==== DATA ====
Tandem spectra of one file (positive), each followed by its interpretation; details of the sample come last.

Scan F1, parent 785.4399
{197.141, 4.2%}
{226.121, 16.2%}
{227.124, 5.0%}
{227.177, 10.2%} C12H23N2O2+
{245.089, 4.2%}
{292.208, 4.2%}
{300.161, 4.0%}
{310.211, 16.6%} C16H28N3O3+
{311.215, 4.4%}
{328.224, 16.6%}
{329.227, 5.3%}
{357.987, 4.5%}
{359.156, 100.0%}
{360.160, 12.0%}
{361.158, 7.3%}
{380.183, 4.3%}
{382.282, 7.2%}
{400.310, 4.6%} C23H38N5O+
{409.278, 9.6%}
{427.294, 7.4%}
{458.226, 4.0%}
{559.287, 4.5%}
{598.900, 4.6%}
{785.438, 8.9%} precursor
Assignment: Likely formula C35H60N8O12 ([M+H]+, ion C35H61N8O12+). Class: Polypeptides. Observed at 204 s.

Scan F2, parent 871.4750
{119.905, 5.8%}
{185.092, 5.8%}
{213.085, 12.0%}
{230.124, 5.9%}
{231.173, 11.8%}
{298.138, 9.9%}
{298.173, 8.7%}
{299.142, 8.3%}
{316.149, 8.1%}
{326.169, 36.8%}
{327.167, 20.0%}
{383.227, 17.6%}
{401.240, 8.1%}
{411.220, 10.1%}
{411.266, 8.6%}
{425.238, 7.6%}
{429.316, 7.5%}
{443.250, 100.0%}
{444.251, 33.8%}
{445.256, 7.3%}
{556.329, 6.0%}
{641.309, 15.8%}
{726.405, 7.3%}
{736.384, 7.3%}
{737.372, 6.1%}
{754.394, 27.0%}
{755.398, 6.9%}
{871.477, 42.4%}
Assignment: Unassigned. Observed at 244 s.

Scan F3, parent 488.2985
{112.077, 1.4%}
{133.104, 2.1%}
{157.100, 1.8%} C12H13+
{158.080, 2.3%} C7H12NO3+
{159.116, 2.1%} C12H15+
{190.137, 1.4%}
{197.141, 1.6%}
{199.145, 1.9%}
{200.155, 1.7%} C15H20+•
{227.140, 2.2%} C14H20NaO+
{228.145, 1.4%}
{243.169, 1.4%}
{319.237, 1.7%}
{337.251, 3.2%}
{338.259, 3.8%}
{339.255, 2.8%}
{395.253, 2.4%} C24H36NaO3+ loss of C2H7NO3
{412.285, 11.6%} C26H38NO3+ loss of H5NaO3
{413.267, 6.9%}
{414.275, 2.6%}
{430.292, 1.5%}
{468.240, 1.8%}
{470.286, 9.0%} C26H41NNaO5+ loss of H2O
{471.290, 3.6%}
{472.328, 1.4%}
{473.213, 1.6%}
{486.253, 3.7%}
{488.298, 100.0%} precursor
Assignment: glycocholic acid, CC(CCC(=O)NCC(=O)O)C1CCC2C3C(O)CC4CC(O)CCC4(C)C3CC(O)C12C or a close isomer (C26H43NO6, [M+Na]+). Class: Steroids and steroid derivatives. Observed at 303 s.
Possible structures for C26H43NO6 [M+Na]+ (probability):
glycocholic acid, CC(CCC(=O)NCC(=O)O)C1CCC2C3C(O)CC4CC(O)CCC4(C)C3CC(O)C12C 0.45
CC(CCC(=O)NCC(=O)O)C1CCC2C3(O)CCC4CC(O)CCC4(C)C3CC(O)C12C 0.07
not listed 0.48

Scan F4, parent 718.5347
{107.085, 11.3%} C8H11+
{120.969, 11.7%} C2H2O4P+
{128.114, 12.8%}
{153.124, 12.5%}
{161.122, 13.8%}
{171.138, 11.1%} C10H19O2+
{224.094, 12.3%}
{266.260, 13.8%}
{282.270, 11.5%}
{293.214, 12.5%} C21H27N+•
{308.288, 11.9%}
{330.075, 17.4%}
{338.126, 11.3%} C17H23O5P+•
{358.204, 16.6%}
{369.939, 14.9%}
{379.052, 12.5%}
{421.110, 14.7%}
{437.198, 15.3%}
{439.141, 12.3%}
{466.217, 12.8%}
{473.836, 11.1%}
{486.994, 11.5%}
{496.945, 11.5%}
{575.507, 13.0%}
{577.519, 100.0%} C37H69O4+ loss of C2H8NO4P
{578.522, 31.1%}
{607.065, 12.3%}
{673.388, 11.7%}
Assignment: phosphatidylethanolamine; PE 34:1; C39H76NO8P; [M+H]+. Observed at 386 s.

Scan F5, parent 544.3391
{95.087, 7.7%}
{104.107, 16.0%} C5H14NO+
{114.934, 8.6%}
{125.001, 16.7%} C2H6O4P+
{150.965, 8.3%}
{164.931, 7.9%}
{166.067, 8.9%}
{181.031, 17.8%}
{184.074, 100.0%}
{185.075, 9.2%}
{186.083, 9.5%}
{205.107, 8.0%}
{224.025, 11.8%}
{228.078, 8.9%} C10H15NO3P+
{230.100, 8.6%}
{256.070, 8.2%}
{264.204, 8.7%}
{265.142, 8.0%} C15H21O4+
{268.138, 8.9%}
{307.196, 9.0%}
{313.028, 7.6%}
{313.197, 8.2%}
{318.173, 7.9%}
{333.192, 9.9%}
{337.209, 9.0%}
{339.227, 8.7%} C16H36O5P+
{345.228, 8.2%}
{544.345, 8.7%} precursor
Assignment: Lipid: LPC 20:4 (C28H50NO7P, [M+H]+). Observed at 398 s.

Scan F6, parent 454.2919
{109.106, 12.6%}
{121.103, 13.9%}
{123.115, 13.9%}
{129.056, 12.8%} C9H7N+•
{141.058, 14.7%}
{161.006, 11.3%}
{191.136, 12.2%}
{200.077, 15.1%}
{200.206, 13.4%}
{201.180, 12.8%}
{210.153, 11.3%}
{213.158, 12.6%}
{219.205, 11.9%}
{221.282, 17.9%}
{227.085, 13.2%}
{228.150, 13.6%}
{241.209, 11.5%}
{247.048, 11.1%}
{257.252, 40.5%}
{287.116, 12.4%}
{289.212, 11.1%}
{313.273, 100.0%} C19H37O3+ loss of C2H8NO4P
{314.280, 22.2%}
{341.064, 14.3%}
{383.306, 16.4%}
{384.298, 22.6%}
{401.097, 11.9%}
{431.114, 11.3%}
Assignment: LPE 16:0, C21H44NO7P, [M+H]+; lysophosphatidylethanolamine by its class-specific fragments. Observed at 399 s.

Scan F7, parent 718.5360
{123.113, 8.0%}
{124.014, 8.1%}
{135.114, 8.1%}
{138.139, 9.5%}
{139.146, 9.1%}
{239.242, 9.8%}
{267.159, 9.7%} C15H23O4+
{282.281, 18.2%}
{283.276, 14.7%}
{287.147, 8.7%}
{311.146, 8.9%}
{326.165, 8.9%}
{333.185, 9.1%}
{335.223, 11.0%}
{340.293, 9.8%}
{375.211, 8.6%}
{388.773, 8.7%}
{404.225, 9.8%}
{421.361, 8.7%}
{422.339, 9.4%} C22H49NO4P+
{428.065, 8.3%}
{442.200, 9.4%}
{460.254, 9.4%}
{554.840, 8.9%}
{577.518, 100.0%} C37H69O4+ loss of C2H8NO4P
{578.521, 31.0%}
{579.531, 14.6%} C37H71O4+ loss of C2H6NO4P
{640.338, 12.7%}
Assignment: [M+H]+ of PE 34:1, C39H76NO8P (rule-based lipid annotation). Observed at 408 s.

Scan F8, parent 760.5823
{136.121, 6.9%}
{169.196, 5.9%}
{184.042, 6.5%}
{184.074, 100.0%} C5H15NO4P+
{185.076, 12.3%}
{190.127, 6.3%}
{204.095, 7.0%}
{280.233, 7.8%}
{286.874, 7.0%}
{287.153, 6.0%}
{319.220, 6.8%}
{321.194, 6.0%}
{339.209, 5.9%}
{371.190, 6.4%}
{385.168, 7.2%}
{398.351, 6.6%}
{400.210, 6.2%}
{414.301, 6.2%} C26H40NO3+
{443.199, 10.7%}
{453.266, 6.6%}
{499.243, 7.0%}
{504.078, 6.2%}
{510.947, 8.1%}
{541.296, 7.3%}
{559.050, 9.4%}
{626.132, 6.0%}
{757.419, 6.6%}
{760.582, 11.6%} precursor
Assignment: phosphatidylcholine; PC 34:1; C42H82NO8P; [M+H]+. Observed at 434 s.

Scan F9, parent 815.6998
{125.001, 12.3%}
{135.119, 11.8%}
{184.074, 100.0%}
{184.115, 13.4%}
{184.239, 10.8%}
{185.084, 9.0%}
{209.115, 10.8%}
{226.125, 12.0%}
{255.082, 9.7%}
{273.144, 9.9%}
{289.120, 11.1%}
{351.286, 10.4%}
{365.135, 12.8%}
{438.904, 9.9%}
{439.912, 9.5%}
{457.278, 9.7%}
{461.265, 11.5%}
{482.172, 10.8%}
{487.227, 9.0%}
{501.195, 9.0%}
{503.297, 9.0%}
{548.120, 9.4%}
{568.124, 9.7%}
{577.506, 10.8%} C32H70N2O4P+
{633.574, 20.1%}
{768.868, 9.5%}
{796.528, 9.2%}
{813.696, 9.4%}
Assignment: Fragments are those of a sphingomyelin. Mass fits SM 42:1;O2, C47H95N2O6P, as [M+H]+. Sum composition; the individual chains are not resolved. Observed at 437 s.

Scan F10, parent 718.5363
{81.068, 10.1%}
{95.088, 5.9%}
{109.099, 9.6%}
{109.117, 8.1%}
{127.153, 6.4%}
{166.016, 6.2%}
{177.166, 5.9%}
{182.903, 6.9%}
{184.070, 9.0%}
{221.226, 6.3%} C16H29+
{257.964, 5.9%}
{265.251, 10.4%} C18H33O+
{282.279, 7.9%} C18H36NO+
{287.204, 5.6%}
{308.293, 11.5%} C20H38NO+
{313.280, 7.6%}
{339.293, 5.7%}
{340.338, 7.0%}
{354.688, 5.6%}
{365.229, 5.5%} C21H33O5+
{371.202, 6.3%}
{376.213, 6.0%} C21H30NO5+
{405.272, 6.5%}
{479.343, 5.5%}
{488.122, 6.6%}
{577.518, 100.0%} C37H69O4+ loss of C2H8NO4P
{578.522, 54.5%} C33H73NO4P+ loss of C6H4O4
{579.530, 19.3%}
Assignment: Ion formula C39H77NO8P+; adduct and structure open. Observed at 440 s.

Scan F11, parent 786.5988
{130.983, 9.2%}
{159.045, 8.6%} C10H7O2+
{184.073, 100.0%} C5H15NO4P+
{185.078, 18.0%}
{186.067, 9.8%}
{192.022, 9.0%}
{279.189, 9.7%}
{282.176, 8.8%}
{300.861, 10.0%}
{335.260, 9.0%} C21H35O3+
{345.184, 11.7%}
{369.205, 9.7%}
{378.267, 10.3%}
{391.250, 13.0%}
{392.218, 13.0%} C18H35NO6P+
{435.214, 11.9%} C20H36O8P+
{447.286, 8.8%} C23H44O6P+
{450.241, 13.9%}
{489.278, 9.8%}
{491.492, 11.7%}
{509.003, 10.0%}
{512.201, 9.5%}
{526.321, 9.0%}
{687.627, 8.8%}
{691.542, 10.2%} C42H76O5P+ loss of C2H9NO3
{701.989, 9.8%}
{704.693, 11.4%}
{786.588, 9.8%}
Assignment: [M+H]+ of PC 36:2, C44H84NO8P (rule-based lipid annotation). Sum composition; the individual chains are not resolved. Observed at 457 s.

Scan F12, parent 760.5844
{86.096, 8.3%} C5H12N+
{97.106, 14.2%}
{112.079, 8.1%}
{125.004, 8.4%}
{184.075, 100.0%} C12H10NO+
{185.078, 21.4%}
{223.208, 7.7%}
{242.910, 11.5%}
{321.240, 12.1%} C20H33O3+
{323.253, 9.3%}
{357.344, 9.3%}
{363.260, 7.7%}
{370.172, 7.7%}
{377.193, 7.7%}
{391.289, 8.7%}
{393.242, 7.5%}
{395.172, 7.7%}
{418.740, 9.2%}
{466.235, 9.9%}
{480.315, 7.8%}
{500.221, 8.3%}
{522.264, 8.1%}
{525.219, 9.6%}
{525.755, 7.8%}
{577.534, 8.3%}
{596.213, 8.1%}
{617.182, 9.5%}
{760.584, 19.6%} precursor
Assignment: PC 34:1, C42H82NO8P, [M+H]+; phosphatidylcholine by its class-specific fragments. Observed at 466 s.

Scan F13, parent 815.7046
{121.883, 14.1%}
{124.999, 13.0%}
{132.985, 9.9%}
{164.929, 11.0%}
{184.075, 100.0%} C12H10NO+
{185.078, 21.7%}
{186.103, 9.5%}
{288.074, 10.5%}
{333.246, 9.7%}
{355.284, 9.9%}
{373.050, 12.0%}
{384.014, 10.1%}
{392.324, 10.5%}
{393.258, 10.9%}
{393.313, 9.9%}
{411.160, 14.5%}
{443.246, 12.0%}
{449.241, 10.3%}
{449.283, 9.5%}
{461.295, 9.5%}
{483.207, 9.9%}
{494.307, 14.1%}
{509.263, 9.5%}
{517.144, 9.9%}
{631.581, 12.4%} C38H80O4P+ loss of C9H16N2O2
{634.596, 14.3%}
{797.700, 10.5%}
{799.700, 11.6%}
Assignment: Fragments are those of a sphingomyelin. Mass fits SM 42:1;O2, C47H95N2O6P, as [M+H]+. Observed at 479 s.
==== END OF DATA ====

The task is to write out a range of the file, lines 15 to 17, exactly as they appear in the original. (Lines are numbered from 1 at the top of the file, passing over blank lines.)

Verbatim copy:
{359.156, 100.0%}
{360.160, 12.0%}
{361.158, 7.3%}